Tigers, Crocs, and Deer, Oh My

On Day eight of the trip we left Jaipur and began the bumpy ride to Ranthambore National Park.  When we moved further from Delhi, the roads became very narrow and very bumpy.  As we drove through many of the villages, cows roamed the streets freely because they are sacred to the Hindu religion.  The primary method of transportation still was the motorcycle with some automobiles. We saw no chain or big box stores in any of the villages.  The countryside economy is made up of small individual shops.  There were vegetable and meat shops everywhere.  Just for your information, importation of autos carries a very large tarrif  so all automobiles are manufactured in India.
Ranthambore borders the outer fringes of the Thar Desert and the former hunting grounds of the Maharjah of Jaipur.  The park is now a 512 square mile natural preserve and one of India’s largest.  It is home to a diverse plant life, historic ruins, and hundreds of species of bird, reptiles, mammals and of course, Bengal tigers.
Ranthambore belongs to India’s groundbreaking Project Tiger.  This program is dedicated to preserving and protecting the once plentiful Royal Bengal tigers that roamed the land.  Now threatened by poachers, illegal logging, and encroaching civilization, India’s tiger population has decreased precipitously.  It is believed that just 34 tigers currently live in Ranthambore.  National Project Tiger has seen the Bengal population rise to about 4,000 from the 2,000, counted when the project launched in 1973.  The park’s varied landscape of beautiful lakes, lush grasslands, deep ravines, wooded valleys and open scrub also features picturesque ruins of old fortifications and the thousand-year old Ranthambore Palace. 
The park is closed from July through August due to the monsoons.  Our group was very fortunate with the time of the year being the end of November and the dry season.  Viewing and touring of the park takes place in a jeep type of vehicle, although much larger and very elevated.  Each vehicle would hold about 10 to 12 people depending on the seating arrangement.  We were extremely lucky in that our vehicle only had 5 people in it from the tour.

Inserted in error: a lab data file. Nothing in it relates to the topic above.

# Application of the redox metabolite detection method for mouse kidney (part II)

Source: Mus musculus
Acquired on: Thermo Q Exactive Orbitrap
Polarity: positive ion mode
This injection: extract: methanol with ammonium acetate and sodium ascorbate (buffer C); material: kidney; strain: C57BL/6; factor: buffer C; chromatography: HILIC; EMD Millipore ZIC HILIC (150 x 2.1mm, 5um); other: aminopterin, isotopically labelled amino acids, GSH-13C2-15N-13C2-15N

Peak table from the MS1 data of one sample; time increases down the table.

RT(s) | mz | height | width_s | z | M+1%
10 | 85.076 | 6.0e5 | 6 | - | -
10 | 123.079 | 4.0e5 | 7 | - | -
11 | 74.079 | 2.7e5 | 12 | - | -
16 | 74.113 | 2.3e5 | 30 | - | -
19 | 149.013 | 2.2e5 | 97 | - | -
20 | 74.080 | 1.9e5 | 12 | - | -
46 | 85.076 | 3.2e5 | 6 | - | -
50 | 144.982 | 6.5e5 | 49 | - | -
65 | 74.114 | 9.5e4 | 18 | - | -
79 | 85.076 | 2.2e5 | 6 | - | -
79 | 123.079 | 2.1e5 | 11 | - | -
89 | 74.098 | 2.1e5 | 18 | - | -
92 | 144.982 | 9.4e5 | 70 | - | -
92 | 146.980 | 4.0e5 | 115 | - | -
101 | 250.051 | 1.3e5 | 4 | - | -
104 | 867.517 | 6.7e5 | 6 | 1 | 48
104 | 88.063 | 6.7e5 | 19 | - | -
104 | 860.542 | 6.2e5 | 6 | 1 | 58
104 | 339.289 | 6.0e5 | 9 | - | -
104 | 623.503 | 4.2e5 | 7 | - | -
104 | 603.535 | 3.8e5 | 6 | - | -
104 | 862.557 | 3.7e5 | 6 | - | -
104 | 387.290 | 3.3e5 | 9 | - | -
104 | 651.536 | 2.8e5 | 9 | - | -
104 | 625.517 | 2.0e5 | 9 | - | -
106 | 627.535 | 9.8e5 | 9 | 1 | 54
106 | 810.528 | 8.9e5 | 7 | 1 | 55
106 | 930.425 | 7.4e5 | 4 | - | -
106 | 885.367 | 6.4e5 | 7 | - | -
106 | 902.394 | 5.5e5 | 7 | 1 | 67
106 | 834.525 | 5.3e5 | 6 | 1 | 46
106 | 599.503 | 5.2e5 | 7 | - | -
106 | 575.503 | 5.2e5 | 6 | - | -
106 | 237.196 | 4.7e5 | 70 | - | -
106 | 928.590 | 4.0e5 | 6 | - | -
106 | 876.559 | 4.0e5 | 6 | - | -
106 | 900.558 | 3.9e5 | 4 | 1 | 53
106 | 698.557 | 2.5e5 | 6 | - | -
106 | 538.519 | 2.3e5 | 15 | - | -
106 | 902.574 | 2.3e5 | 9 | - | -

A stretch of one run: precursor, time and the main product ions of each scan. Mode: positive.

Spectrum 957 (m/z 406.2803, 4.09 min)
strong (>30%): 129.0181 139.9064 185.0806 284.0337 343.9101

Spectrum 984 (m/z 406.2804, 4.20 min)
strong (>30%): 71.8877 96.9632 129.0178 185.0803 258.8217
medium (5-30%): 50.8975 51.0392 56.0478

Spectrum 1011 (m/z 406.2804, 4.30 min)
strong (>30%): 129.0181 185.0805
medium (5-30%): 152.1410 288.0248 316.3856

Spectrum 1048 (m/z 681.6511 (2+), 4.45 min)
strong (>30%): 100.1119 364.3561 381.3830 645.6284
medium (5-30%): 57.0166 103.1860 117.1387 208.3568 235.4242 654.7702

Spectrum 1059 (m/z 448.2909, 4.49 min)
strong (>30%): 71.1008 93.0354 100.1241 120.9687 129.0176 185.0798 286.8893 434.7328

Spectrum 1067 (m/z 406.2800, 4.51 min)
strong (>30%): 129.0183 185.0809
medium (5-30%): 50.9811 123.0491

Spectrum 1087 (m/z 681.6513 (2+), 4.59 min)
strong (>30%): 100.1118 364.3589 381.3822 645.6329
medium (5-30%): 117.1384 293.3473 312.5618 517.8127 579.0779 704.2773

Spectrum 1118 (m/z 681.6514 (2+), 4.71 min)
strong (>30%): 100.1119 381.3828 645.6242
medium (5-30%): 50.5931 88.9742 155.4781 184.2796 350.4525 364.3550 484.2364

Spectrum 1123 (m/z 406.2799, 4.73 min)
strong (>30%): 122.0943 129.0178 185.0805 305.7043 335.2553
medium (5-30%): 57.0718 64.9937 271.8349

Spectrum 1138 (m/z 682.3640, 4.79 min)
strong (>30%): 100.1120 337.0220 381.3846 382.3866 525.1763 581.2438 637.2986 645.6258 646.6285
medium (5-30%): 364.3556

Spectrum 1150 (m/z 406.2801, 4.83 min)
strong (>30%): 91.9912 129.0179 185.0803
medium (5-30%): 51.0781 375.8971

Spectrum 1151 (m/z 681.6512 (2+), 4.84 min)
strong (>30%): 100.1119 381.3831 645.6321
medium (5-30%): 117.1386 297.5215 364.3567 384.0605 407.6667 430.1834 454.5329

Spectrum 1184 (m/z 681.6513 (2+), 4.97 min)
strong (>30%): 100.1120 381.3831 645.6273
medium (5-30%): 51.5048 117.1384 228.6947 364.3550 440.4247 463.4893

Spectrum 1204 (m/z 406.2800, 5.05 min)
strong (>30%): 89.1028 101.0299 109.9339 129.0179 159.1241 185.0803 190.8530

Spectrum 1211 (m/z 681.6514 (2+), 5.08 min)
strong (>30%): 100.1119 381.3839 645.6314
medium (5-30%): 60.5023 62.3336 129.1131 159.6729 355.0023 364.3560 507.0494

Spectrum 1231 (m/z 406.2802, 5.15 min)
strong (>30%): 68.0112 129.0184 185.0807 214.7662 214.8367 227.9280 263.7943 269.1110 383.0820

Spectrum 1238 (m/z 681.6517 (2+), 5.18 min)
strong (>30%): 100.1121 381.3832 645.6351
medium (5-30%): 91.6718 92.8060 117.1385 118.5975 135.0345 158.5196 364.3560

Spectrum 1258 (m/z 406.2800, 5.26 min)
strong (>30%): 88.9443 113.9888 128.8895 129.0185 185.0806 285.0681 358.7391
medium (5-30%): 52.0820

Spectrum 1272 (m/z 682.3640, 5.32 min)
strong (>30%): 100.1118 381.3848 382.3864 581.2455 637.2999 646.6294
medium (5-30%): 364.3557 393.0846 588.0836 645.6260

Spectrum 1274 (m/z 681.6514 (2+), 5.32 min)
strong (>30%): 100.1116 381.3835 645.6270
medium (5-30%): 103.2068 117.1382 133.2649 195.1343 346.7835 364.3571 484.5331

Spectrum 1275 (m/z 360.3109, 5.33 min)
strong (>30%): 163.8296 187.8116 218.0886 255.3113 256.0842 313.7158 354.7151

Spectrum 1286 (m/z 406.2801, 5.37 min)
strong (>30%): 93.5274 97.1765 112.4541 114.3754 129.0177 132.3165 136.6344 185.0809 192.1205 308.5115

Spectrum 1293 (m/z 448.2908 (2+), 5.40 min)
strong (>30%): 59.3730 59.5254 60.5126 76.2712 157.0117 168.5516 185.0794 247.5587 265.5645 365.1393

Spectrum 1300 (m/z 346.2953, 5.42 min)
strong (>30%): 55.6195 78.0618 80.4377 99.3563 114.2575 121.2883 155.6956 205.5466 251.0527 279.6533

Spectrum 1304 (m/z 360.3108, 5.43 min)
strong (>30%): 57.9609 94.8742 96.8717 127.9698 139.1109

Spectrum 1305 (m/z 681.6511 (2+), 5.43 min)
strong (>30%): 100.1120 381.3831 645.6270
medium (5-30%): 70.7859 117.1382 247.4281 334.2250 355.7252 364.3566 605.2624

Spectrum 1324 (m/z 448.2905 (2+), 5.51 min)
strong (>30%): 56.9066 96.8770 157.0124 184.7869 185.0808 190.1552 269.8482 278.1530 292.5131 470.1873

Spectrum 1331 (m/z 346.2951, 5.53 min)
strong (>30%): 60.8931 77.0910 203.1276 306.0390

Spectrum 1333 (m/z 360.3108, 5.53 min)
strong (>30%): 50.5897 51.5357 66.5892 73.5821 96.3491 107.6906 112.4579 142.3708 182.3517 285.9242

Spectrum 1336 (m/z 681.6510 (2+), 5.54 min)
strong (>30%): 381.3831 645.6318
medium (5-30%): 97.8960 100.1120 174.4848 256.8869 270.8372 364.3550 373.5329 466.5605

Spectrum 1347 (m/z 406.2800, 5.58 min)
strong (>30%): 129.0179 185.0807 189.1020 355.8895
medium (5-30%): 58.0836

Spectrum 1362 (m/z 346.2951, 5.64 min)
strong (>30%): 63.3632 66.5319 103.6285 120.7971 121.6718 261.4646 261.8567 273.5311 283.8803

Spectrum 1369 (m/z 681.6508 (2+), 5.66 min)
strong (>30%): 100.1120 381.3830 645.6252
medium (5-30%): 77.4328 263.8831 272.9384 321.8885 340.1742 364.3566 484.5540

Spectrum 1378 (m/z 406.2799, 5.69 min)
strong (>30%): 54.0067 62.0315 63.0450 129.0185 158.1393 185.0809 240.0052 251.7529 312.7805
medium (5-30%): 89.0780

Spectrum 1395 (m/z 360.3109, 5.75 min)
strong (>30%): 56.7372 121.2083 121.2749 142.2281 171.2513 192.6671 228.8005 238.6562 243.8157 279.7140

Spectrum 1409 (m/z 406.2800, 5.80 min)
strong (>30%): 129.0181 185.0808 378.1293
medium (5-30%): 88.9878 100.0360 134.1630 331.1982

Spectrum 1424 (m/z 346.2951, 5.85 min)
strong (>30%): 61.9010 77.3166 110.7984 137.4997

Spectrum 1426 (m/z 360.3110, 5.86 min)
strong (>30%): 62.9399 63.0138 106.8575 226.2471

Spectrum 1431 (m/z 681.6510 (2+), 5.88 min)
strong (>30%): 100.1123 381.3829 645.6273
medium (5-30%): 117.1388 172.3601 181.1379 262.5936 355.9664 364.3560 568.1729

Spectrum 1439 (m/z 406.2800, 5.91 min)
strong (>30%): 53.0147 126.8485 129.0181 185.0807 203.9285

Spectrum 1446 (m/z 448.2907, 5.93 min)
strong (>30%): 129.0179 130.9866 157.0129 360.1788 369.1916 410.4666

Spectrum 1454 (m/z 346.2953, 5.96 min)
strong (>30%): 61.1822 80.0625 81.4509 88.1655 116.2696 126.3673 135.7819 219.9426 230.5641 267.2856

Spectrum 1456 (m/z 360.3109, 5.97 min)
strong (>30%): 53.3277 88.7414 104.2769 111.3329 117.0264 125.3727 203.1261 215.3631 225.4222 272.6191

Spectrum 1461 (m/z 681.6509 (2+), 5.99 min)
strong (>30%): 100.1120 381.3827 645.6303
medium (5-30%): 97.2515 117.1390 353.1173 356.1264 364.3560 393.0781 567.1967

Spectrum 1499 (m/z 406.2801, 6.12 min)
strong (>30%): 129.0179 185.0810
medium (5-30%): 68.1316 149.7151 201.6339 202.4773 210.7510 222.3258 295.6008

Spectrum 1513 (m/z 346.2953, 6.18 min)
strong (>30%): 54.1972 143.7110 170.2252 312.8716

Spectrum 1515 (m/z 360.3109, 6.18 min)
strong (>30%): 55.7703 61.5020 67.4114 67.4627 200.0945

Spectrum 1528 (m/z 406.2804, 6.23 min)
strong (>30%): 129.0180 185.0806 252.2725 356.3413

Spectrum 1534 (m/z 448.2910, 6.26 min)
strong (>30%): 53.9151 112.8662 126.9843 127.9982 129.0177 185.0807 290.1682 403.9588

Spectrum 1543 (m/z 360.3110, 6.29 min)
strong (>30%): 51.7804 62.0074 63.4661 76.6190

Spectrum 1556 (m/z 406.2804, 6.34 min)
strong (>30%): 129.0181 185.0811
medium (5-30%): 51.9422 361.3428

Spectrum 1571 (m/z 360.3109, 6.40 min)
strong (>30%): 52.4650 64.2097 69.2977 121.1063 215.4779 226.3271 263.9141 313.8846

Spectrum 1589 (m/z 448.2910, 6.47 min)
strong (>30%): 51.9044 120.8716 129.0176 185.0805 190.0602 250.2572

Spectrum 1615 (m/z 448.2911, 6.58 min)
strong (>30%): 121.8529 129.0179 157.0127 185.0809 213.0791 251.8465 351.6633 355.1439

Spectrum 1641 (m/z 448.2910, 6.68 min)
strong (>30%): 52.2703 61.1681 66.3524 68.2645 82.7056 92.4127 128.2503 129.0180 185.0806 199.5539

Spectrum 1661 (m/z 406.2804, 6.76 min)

In addition to a driver and an assistant driver, the government of India supplies a naturalist.  This person spoke perfect english and had a biology background.  Each of these people had extensive knowledge of the park and plant and animal life.   This made touring in the park much more interesting as trees, plants, birds, and other animals were readily identified.  They also gave background information as to the type of habitat each species would search out. 
The park is divided into 4 zones for viewing. Excursions only take place in the early morning and late afternoon to almost evening.  The tour groups’ vehicles picked everyone up at the hotel. We were introduced at that time to the park personnel and the naturalist that would be accompaning each vehicle. We were informed at that time about the slim possibility of seeing a tiger and how rare an event it would be. 
In our vehicle everyone was surprised.  We got to see one of the rare tigers up close and in hunting mode.  This was a rare viewing.  As we were touring the park near a lake with tall grass surrounding it, we were watching a deer.  The park was full of peacocks and they began to make a screeching noise.  In addition the monkeys that were everywhere near the lake, joined in.  The naturalist informed us that the peacocks and monkeys had seen a tiger.  The next series of pictures is of the tiger emerging from the tall grass and stalking a deer.  What was really interesting was the deer took a couple of steps and the tiger just laid down in the grass and rolled over.  He watched the deer for about 30 minutes, then just got up and walked away.  The naturalist informed the group that he was probably not hungry.
Next morning, a dead deer was found near where we had seen the tiger, and it was assumed that during the night he had some dinner. 
The following series of pictures are from the three excursions we made into the park.
At the top of the distant cliff are the old fortifications
Banyan Tree.  This is actually one tree.  Its branches shoot out which grow down to the soil and form secondary trunks.
Your friendly croc
Shooting lodge for the Maharajah of Jaipur
Sambar deer, the food of the tiger
Big Sambar deer
This is the Sambar deer the tiger began to stalk.  The Naturalist said we might witness the tiger make a kill.  It didn’t happen.
He has just emerged from the tall grass and is starting to stalk the deer.
This is a tough picture, but if you focus, you can see the tiger stalking the deer.
After the deer took just a couple of steps away, the tiger laid down, rolled over a couple of times, licked his paws, and watched the deer.  Then he got up and left.  Here he is leaving.
The best pic I have of the tiger.
He walked right across the road in front of us.  The road is to the left.
The setting sun at Ranthambore.
Spotted deer are everywhere and are considered one of the tiger’s favorite food. 
Monkey in the tree.
This is a dam across a small stream.  A croc is laying on top of the dam.
Peacocks were everywhere
Sambar deer eating lakeweed.  He is in a good spot for a croc to grab him.
More spotted deer.  They were thicker than flies.
Ma and Pa Parakeet taking care of their nest in the tree.

Good hunting, good fishing, and good luck.  Hank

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